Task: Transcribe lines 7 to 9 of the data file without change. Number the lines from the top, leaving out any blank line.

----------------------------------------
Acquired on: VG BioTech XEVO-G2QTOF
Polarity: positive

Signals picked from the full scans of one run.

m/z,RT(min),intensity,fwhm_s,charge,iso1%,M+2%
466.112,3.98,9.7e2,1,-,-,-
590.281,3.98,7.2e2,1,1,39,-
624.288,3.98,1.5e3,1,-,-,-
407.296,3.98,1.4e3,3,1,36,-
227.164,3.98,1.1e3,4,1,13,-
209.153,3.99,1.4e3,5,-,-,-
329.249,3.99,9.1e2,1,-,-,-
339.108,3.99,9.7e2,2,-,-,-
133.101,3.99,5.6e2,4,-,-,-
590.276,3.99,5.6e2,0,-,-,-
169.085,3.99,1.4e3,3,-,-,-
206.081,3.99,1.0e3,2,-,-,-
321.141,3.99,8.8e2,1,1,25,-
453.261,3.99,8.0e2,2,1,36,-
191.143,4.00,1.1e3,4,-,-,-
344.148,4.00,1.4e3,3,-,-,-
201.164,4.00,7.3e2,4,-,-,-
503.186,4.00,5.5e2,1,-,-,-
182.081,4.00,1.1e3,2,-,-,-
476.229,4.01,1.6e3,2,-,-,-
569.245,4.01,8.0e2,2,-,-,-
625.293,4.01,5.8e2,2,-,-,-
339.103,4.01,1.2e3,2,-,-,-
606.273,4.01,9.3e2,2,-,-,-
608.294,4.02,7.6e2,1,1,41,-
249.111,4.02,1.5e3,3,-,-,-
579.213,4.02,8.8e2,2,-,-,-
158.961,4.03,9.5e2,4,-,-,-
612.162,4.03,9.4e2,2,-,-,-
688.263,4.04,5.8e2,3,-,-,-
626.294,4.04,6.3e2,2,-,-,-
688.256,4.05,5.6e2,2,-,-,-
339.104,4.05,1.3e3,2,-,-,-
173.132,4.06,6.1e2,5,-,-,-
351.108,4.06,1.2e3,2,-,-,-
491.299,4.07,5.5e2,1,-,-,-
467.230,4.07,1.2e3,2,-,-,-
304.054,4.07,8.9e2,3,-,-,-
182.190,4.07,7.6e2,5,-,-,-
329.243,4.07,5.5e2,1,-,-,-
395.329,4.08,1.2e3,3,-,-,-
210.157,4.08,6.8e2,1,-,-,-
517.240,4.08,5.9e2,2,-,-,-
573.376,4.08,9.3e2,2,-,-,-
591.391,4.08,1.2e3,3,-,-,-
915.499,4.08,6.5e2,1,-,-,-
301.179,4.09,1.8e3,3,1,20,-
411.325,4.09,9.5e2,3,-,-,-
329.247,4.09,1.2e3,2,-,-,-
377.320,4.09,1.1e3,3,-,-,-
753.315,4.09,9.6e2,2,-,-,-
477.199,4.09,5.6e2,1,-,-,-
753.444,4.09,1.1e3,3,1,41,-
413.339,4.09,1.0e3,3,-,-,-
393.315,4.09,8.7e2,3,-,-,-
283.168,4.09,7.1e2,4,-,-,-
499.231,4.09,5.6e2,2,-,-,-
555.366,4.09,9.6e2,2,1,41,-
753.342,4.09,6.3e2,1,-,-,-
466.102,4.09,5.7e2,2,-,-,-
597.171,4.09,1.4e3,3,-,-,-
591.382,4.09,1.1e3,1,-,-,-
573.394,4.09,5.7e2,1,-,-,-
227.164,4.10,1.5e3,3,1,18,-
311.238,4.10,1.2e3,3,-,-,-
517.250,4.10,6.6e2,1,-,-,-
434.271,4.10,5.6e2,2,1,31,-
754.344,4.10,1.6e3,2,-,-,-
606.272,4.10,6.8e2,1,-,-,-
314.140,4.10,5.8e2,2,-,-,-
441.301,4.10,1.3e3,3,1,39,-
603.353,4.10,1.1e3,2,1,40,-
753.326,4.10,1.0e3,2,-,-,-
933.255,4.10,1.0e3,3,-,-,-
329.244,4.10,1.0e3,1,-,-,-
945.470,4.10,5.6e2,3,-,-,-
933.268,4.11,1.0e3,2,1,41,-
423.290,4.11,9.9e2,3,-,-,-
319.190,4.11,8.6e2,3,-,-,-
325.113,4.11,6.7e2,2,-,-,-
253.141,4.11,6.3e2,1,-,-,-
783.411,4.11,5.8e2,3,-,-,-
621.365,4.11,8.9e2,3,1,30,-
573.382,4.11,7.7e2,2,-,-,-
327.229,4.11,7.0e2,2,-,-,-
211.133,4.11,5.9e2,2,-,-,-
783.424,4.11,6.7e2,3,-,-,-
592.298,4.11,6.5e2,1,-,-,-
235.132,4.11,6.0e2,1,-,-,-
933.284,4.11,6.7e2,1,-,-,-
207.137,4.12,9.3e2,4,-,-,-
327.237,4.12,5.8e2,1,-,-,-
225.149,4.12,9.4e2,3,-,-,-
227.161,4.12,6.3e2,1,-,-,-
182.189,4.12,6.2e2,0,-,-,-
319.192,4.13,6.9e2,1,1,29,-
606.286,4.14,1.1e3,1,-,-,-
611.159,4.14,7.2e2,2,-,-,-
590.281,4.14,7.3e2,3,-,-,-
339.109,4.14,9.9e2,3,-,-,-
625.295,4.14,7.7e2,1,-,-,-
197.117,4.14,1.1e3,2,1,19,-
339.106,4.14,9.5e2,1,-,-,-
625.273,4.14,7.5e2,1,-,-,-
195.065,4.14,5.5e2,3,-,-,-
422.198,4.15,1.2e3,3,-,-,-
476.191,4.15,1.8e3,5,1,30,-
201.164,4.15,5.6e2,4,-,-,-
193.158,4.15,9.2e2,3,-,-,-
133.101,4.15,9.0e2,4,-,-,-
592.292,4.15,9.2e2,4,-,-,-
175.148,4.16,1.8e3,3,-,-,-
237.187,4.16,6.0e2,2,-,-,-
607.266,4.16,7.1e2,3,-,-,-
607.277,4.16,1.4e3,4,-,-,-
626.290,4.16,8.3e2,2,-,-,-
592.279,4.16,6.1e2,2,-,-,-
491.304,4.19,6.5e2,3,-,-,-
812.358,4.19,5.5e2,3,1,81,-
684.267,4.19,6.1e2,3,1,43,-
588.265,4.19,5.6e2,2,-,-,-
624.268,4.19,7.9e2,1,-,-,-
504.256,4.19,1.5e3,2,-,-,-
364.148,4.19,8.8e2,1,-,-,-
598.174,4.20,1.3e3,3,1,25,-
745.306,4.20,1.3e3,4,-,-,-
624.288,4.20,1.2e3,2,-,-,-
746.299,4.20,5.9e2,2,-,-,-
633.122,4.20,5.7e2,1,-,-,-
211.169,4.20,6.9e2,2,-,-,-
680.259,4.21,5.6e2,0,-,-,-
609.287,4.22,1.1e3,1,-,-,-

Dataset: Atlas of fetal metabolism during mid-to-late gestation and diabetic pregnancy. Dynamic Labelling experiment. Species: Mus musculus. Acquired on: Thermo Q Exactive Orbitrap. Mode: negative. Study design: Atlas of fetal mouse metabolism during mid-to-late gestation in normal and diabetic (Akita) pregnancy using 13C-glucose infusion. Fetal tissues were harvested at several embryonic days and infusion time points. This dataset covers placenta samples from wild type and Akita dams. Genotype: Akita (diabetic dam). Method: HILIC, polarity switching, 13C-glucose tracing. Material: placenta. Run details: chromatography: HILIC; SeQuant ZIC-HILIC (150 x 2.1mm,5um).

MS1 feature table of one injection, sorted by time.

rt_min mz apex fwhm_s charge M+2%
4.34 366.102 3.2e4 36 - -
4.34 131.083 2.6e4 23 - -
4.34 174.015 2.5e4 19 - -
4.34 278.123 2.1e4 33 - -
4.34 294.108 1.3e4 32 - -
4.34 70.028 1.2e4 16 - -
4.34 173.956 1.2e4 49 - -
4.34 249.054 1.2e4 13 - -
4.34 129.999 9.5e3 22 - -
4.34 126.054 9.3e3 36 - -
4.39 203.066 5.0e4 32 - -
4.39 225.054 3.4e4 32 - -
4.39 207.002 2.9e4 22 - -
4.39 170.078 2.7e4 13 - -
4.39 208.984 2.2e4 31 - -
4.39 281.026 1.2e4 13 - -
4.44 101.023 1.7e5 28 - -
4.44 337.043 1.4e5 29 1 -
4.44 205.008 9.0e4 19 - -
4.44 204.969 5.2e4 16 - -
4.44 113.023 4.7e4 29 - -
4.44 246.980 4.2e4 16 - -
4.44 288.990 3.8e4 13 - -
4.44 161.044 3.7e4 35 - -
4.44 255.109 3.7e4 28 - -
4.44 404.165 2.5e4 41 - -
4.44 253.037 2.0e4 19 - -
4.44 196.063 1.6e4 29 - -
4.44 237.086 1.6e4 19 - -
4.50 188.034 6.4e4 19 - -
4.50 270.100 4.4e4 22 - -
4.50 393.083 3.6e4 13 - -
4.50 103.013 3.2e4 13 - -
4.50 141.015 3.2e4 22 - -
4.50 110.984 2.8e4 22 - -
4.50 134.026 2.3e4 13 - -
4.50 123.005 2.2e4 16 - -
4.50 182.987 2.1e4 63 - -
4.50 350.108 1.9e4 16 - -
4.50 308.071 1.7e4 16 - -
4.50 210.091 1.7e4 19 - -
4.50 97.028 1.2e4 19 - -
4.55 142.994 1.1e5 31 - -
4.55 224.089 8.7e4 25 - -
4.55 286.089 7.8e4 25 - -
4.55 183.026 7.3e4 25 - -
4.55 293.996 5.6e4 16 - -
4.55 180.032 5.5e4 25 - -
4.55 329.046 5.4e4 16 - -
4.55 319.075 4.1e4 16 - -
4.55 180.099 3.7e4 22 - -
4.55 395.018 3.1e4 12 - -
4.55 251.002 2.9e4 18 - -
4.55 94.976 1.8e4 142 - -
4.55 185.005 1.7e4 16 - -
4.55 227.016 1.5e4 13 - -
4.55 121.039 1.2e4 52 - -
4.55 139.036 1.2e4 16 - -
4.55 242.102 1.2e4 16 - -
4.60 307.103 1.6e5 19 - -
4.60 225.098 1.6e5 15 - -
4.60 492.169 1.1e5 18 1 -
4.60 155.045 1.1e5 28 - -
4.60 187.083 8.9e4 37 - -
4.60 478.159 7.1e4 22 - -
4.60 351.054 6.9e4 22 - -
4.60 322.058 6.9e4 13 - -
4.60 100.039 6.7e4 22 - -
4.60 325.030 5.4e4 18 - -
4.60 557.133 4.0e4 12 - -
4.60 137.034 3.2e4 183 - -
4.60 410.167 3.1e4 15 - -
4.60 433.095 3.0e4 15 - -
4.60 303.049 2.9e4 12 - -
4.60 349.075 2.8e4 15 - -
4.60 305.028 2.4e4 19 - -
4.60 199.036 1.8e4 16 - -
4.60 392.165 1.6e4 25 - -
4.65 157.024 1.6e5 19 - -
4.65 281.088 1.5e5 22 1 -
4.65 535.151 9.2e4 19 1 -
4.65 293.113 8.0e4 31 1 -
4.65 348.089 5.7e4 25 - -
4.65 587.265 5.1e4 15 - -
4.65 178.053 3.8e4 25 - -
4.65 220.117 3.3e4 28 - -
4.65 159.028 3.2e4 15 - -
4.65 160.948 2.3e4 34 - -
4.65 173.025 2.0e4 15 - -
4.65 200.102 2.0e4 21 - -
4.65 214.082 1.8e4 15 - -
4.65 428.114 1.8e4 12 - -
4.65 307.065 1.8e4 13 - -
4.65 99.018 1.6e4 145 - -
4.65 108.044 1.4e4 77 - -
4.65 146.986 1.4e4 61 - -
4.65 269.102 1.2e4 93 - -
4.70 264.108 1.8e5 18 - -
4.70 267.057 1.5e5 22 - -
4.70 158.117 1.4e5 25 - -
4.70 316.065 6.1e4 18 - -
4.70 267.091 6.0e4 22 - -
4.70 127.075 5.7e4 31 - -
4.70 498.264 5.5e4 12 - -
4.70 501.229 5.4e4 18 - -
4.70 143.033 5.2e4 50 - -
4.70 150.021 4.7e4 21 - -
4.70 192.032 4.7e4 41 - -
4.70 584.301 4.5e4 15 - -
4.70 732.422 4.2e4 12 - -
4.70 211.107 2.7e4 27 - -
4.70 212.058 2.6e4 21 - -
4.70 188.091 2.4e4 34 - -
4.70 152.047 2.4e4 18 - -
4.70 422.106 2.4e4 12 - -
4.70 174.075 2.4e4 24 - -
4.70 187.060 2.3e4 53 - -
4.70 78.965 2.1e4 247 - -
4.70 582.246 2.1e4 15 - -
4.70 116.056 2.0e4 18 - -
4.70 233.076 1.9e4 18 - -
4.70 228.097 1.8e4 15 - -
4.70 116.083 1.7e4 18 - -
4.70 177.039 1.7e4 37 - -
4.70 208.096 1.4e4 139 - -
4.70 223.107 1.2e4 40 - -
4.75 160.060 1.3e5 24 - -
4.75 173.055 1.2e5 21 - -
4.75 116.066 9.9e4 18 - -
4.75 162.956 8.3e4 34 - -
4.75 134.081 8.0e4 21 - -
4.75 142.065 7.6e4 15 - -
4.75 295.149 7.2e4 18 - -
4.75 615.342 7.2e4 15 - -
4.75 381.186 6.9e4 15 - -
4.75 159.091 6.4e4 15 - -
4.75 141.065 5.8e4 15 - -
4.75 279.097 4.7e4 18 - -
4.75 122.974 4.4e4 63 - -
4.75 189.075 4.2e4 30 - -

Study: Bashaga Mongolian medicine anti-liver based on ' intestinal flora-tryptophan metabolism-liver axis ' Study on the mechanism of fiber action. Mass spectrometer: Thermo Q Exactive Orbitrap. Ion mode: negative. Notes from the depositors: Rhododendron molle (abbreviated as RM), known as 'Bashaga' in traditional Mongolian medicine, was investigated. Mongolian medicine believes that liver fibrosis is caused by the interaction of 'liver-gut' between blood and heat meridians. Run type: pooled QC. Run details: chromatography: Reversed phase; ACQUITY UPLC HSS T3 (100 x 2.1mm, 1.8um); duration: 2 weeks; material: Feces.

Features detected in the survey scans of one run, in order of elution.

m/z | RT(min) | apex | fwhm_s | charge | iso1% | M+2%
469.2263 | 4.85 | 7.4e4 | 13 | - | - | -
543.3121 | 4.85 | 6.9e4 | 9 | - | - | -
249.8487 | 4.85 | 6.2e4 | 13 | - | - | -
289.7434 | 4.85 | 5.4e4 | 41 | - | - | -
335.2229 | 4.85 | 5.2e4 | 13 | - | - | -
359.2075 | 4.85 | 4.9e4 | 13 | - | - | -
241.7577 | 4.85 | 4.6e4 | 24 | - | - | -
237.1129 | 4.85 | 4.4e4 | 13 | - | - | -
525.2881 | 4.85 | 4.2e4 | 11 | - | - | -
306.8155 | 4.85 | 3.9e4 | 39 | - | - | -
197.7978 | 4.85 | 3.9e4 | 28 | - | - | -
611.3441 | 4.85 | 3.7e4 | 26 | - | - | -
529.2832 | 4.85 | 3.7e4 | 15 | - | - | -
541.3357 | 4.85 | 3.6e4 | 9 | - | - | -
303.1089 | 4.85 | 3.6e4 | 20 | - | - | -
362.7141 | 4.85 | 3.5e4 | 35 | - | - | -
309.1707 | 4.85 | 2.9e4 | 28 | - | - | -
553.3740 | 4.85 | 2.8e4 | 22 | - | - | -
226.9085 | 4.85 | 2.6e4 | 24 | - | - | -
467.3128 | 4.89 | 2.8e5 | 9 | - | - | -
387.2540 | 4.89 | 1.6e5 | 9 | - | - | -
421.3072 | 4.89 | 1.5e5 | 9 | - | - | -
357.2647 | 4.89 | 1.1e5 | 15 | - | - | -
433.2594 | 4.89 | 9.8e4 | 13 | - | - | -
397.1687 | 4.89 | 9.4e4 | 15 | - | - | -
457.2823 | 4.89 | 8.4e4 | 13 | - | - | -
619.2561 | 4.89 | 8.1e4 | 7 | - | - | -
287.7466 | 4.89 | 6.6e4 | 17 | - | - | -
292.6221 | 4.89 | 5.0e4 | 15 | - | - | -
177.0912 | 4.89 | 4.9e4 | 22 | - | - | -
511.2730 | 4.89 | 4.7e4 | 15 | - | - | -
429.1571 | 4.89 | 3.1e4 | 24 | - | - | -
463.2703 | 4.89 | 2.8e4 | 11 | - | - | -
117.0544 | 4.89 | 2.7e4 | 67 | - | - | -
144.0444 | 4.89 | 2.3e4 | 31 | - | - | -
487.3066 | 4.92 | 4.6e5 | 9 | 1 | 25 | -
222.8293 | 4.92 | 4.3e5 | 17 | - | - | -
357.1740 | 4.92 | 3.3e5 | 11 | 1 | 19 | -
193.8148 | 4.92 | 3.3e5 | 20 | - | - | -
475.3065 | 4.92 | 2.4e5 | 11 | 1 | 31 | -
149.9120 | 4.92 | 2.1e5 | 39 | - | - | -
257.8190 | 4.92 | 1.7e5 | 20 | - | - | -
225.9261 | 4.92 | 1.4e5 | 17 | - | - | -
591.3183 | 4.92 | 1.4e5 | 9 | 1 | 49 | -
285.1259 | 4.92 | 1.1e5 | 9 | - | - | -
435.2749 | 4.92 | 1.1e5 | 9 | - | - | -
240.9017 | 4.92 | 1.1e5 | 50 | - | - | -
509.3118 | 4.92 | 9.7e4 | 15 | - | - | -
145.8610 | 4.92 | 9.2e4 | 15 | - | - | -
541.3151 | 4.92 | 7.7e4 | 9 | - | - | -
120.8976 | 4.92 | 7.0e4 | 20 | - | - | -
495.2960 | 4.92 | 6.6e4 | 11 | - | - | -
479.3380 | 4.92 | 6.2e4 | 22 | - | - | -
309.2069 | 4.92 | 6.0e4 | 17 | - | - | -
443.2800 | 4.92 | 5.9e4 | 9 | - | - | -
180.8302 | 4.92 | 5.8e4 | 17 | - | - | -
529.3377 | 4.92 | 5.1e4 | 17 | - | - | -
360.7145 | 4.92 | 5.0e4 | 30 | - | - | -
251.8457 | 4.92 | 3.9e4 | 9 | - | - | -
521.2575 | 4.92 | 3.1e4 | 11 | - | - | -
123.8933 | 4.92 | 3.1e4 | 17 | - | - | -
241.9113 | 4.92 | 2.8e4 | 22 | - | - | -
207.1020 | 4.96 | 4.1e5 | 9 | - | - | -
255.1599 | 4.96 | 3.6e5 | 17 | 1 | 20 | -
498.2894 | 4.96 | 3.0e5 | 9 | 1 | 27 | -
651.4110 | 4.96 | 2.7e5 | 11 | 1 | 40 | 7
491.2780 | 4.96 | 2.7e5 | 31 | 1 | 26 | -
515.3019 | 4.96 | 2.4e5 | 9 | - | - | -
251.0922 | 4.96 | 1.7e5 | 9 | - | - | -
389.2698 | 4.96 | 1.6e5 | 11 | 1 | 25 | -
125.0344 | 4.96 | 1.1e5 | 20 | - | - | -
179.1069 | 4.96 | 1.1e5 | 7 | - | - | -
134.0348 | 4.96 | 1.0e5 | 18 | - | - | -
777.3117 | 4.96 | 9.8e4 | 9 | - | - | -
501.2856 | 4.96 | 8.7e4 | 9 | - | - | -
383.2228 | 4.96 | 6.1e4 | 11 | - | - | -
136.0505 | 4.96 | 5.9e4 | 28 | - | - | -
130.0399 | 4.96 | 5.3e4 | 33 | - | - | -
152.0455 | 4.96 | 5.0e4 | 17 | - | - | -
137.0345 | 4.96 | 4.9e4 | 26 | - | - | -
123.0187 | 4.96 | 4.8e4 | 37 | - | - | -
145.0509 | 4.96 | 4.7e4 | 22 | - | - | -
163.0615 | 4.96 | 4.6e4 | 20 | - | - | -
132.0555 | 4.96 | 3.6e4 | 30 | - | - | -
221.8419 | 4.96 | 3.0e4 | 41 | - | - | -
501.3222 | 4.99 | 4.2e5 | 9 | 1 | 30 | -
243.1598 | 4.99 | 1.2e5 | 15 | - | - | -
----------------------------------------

624.288,3.98,1.5e3,1,-,-,-
407.296,3.98,1.4e3,3,1,36,-
227.164,3.98,1.1e3,4,1,13,-